Tuesday, April 04, 2023

Precedential No. 11: TTAB Reverses Six "Goods In Trade" Refusals for NY Times Non-Syndicated Column Titles

In six consolidated appeals, the Board reversed refusals to register the marks THE NEW OLD AGE, GOOD APPETITE, HUNGRY CITY, WORK FRIEND, LIKE A BOSS, and OFF THE SHELF for "columns" on the subjects of business, office, money, careers, and worklife balance, rejecting the USPTO's position that each mark identifies only "individual portions of [A]pplicant's publications" and does not identify "separate goods in trade." The Board concluded that, in light of changes in the marketplace for the delivery of news, a new test is required for the registrability of non-syndicated columns or sections in printed publications or recorded media, and under that new test the columns qualified as good in trade. In re The New York Times Company, In re The New York Times Company, 2023 U.S.P.Q.2d 392 (T.T.A.B. 2023). [precedential] (Opinion by Judge Angela Lykos).

The Board observed that a "goods in trade" refusal is founded on Section 1, 2, and 45 of the Trademark Act. See, e.g., In re S’holders Data Corp., 495 F.2d 1360, 181 USPQ 722, 723 (CCPA 1974) ("Although the Act does not define 'goods,' the definition of a 'trademark' in section 45 declares that it is used 'to identify goods' and section 2 refers to 'goods in commerce.'").

Proposed marks that are not used for "goods in trade" cannot be registered on the Principal or the Supplemental Register. TMEP Sec. 1202.06. Incidental items such as invoices, reports, packaging, and business forms used in conducting a business - as opposed to items that are sold or transported in commerce - are not goods in trade

According to TMEP Sec. 1202.07, non-syndicated columns are not considered goods in trade, but "[t]he USPTO has carved out an exception" making them eligible for registration either on the Principal Register with a showing of acquired distinctiveness under Section 2(f), or on the Supplemental Register. "The USPTO's practice of refusing marks identifying non-syndicated columns in print format is based on decisions issued at a time when new or opinion columns were only available to consumers as part of the overall purchase of a particular newspaper, magazine, or other type of publication in print format."

The NY Times did not dispute that its columns are not syndicated. Nor did invoke the exception by claiming acquired distinctiveness or seeking registration on the Supplemental Register. It did, however, challenge the contention that its columns are not "goods in trade." The question for the Board, then, was whether the NY Times columns "are independent 'goods in trade'—that is, items sold or transported in commerce for use by others—or merely ancillary or incidental to its goods or services."

After reviewing the state of the law, the Board decided that changes in the marketplace for the delivery of news "have impacted consumer perceptions of what titles of non-syndicated columns represent," and so "the correct legal standard for determining whether a non-syndicated column is a good in trade should no longer depend on the format in which it is offered."

Whether a non-syndicated column that is, for example, “printed, downloadable, or recorded on electronic media,” TMEP Section 1202.07(a), is a good in trade should be analyzed using the same standard we use to assess goods in trade issues in other contexts.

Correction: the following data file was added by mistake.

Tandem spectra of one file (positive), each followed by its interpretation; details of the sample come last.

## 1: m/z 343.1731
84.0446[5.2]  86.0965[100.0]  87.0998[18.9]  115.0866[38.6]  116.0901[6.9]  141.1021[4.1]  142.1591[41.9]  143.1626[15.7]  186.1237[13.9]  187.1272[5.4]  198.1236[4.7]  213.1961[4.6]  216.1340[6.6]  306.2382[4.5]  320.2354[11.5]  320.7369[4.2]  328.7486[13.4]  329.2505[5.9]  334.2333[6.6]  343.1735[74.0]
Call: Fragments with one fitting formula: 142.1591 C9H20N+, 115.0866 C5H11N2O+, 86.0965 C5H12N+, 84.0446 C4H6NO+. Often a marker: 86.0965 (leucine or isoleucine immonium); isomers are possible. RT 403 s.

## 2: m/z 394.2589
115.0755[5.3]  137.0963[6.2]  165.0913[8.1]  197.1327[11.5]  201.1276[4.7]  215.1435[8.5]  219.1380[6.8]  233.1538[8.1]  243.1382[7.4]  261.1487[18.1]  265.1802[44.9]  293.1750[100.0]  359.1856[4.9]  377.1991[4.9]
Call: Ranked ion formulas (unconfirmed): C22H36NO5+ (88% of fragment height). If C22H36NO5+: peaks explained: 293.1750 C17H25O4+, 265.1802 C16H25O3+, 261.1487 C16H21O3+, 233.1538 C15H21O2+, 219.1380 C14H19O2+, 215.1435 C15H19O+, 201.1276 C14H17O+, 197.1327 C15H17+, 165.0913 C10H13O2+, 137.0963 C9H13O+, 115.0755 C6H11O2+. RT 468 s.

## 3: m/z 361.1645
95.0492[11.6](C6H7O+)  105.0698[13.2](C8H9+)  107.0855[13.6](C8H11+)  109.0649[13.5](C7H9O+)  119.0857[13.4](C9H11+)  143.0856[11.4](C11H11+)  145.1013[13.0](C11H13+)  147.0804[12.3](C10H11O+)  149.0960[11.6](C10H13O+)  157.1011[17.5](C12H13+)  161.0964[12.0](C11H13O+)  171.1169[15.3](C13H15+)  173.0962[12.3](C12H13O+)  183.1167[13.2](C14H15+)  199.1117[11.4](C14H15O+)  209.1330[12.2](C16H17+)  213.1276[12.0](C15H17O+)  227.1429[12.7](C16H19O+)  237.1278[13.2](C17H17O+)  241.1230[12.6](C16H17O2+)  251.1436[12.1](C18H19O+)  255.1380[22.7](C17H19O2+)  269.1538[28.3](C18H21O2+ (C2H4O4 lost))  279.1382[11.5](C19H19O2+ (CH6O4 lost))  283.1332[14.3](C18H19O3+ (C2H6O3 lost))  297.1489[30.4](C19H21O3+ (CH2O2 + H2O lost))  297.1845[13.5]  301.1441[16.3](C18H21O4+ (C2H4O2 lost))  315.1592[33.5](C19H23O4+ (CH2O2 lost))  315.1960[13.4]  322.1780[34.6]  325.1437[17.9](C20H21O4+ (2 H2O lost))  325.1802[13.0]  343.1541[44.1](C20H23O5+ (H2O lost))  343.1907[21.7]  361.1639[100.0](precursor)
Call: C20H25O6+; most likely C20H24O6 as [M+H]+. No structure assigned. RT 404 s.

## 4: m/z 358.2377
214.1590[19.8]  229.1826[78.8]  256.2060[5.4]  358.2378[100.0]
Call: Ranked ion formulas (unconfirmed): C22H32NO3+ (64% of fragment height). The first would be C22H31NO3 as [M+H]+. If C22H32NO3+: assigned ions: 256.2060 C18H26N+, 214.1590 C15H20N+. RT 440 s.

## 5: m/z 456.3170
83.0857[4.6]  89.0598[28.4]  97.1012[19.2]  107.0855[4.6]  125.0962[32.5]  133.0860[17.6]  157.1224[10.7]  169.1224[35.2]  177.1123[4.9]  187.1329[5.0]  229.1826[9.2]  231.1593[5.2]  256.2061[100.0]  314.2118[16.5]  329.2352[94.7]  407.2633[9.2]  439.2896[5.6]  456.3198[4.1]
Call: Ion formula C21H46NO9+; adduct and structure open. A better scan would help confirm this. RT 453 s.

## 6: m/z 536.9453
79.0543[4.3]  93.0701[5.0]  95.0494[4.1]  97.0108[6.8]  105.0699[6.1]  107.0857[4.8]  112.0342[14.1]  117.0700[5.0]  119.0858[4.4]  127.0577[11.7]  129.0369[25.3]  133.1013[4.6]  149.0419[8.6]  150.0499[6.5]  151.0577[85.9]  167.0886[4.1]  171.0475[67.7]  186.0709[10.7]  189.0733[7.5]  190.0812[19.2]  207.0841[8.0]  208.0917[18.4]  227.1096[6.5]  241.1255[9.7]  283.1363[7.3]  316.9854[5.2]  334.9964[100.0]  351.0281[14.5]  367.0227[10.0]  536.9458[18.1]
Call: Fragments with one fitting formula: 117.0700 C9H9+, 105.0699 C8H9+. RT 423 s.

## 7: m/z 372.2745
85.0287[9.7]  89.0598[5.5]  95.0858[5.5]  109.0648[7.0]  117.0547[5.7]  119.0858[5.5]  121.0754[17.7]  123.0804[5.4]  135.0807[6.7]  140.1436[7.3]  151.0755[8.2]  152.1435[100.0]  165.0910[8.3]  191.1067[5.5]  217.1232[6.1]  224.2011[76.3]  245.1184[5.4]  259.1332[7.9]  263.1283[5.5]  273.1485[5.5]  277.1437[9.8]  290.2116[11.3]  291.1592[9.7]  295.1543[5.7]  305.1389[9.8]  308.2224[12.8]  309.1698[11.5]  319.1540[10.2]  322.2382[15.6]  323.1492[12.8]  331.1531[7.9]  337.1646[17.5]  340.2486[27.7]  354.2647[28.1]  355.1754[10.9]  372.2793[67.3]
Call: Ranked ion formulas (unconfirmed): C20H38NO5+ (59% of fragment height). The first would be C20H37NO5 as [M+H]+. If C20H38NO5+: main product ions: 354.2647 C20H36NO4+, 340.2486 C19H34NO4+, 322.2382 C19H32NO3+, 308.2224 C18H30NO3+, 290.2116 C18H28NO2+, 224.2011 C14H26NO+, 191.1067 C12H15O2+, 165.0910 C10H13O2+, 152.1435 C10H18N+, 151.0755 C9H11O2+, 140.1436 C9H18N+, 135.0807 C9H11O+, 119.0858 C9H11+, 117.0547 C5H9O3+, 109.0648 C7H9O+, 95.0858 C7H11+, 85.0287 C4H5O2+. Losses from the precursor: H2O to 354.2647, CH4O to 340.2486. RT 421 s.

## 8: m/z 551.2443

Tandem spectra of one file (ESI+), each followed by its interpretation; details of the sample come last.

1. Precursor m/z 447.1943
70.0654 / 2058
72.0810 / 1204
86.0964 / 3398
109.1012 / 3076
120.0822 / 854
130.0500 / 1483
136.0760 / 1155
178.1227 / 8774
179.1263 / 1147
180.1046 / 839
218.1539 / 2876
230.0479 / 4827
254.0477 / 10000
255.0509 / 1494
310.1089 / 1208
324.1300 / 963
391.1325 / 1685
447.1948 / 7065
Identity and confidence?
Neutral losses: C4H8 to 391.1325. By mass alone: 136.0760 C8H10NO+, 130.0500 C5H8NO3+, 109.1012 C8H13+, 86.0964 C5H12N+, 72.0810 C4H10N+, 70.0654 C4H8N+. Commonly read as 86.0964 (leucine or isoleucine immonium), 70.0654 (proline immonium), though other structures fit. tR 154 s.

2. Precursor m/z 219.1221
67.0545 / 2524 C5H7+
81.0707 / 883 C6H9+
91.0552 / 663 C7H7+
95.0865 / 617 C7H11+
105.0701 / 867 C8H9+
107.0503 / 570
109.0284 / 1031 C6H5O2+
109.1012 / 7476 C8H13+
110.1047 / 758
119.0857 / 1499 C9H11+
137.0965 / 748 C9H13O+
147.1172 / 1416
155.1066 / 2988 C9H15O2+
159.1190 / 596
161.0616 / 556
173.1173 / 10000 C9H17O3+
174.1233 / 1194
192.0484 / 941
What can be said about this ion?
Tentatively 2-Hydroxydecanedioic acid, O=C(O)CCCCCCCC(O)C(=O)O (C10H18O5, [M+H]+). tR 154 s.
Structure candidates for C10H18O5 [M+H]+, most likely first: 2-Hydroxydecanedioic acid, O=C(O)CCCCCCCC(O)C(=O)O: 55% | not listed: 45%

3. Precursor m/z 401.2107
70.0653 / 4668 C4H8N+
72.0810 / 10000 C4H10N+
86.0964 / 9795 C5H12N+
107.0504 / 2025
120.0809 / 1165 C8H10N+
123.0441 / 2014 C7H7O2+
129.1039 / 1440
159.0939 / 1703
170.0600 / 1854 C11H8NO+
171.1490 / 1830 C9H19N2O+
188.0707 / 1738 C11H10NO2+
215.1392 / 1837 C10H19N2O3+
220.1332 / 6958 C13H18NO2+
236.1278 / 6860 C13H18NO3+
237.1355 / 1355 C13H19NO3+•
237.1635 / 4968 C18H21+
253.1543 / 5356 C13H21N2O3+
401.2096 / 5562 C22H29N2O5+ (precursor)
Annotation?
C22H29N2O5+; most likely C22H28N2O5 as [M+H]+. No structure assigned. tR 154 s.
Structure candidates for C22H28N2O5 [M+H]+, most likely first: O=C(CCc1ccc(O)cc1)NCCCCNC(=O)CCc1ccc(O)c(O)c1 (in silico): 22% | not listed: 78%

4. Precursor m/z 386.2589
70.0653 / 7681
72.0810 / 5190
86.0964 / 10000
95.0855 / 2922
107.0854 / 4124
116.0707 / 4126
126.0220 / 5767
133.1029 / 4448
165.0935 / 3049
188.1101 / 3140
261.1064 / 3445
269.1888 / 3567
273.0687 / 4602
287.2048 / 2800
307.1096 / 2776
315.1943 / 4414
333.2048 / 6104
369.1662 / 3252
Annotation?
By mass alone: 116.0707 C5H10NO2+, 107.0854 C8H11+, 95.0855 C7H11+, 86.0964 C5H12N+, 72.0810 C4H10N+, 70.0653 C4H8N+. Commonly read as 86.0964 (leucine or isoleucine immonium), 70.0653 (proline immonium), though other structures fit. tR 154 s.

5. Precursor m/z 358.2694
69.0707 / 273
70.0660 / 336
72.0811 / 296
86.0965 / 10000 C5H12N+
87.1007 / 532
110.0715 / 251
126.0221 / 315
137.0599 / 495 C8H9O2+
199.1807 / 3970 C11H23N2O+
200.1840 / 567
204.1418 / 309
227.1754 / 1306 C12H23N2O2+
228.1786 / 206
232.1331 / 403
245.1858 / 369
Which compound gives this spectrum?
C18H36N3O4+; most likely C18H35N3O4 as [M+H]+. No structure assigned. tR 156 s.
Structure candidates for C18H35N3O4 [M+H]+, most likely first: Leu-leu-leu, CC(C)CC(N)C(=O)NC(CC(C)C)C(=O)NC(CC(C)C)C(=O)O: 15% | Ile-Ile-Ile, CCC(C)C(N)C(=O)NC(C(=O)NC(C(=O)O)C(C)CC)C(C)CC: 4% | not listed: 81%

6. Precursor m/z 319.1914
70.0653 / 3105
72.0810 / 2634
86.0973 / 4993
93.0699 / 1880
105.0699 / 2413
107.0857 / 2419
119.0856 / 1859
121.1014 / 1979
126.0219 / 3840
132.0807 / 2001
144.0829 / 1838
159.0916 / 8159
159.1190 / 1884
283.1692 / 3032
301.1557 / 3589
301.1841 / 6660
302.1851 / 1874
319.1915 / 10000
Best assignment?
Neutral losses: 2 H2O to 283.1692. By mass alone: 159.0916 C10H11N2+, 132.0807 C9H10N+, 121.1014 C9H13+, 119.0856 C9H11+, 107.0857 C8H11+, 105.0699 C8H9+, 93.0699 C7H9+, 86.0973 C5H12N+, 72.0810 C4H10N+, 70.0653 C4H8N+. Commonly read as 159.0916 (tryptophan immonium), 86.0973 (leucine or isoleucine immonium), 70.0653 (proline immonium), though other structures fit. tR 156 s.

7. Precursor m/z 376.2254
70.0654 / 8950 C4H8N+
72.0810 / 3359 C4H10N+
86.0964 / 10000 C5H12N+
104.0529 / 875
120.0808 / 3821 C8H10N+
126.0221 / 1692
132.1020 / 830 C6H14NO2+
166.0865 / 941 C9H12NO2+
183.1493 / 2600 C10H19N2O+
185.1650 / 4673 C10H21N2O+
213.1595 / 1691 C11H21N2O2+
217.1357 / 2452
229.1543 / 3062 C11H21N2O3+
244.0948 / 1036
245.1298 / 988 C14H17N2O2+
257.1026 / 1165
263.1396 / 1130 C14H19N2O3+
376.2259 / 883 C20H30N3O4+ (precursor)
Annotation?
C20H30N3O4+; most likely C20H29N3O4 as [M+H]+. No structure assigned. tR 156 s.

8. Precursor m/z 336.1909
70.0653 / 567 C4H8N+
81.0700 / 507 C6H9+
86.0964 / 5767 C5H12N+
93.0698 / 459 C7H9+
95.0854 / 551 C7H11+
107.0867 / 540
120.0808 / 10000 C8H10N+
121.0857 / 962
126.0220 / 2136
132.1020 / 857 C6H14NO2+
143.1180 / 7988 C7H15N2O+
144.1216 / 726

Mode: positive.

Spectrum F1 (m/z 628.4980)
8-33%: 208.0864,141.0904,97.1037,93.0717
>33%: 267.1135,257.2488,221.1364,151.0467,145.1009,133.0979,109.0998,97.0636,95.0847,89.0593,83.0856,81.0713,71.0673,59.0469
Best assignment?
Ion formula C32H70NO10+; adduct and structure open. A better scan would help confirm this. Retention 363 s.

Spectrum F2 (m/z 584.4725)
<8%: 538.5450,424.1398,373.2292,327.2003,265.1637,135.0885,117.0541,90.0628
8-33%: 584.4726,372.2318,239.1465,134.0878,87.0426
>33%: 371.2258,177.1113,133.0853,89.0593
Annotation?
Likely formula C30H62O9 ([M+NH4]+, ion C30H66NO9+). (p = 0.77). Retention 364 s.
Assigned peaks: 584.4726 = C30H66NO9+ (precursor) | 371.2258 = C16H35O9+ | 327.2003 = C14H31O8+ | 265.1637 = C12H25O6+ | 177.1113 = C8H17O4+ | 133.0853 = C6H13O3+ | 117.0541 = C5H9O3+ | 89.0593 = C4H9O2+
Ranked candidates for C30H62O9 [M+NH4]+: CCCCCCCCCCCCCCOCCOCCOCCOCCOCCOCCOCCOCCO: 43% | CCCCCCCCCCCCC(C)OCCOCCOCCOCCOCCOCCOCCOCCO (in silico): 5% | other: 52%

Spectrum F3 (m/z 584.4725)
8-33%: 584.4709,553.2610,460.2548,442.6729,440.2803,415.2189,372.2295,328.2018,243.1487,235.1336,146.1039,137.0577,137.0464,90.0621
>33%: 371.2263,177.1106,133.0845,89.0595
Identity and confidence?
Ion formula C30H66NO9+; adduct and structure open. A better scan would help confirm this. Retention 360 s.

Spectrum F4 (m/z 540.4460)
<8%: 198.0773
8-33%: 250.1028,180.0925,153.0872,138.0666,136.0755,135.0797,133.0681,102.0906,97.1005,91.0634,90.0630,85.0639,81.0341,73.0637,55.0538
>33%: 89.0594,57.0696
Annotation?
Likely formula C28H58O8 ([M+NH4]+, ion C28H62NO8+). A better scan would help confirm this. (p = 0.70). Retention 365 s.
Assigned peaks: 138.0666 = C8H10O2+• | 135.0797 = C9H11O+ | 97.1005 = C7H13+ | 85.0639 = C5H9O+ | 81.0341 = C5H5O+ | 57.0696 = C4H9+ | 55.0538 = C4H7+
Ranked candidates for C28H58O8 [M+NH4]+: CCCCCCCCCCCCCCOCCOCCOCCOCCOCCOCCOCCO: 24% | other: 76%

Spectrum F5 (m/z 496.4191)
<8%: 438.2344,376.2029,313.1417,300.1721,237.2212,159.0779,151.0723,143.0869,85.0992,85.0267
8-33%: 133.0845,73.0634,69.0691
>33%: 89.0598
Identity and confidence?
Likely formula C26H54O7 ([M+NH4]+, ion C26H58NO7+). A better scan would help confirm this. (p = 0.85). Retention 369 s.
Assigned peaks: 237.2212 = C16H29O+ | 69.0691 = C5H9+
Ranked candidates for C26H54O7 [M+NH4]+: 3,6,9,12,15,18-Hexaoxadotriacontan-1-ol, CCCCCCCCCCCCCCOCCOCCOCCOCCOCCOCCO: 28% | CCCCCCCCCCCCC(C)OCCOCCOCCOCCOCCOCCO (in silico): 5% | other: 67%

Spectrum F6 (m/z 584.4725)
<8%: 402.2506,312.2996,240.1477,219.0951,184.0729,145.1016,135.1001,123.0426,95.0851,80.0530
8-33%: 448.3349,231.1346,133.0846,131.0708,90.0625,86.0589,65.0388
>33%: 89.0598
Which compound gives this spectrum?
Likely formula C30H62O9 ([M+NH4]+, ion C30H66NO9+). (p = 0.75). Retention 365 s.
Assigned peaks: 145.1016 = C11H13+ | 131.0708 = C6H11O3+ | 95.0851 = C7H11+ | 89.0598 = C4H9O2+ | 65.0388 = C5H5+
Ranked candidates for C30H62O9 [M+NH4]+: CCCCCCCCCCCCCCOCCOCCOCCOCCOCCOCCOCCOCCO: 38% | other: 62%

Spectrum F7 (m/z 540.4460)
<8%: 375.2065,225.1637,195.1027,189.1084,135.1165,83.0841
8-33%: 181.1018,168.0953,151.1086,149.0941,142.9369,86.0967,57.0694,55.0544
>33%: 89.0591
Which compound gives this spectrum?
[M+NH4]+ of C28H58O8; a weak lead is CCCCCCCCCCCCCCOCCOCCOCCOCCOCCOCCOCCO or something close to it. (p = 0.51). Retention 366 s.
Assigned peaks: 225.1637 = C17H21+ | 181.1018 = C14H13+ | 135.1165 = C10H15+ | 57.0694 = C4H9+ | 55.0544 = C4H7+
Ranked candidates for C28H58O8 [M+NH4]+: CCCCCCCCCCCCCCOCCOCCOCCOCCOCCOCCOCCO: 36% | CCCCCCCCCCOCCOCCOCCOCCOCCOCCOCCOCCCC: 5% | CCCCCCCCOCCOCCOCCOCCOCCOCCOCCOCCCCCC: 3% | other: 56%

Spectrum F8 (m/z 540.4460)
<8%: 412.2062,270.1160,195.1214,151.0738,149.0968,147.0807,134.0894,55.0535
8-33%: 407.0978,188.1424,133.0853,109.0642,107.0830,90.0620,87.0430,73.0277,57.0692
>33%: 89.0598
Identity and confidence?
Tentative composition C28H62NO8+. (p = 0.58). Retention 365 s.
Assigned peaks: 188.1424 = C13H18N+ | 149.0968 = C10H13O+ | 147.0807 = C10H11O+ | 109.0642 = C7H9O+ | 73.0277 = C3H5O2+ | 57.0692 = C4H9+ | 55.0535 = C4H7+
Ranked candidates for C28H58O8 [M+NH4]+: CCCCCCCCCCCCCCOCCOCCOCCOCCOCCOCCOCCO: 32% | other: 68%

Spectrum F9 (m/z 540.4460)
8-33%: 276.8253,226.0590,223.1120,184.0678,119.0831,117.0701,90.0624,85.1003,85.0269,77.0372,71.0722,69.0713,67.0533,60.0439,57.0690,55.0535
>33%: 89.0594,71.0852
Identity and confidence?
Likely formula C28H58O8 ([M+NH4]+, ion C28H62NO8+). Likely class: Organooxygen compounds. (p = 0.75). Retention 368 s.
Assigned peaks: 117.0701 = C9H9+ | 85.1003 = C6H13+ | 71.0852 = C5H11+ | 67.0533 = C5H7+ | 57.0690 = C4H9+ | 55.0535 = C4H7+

The Board therefore adopted a new test, based on Lens.com, Inc. v. 1-800 Contacts, Inc., 686 F.3d 1376, 103 USPQ2d 1672, 1676 (Fed. Cir. 2012), for non-syndicated columns that considers the following factors in determining whether an applicant's goods are "goods in trade":

  • (1) whether the goods are simply the conduit or necessary tool useful only in connection with the applicant’s primary goods or services?;
  • (2) whether they are so inextricably tied to and associated with the primary goods or services as to have no viable existence apart from them; and
  • (3) whether they are neither sold separately nor of any independent value apart from the primary goods or services.

The Board found that the NY Times columns are not merely a "conduit or necessary tool" to obtain its primary goods, nor is each individual print column so inextricably tied to or associated with The New York Times print edition as to have no viable existence apart from the print edition as a whole.

Finally, the Board found that the columns possess independent value separate and apart from the newspaper as a whole, noting that consumers may look for and search for the name of the column and then separately read that column.

Prior to the widespread availability of the Internet to consumers, the only way a printed newspaper column could reach a wide geographic area was through syndication. The search engine results show the “independent value” of the print columns to consumers insofar as readers recognize the columns as separate goods to such a degree that they may be searchable by name and retrieve multiple results. This has a similar impact on the consumer’s experience as traditional syndication.

The Board concluded that the proposed marks identify individual columns of the newspaper, "distinguishing them from columns of other publishers' newspapers and may be perceived as such by the public."

Read comments and post your comment here.

TTABlogger comment: Note that the applications were not rejected as to the NY Times on-line columns (Class 41) but only as to its Class 9 goods. The bottom line is that, in light of the arrival of the Internet, column titles in newspapers and magazines may now be considered goods in trade (under the right circumstances). Big deal?

Text Copyright John L. Welch 2023.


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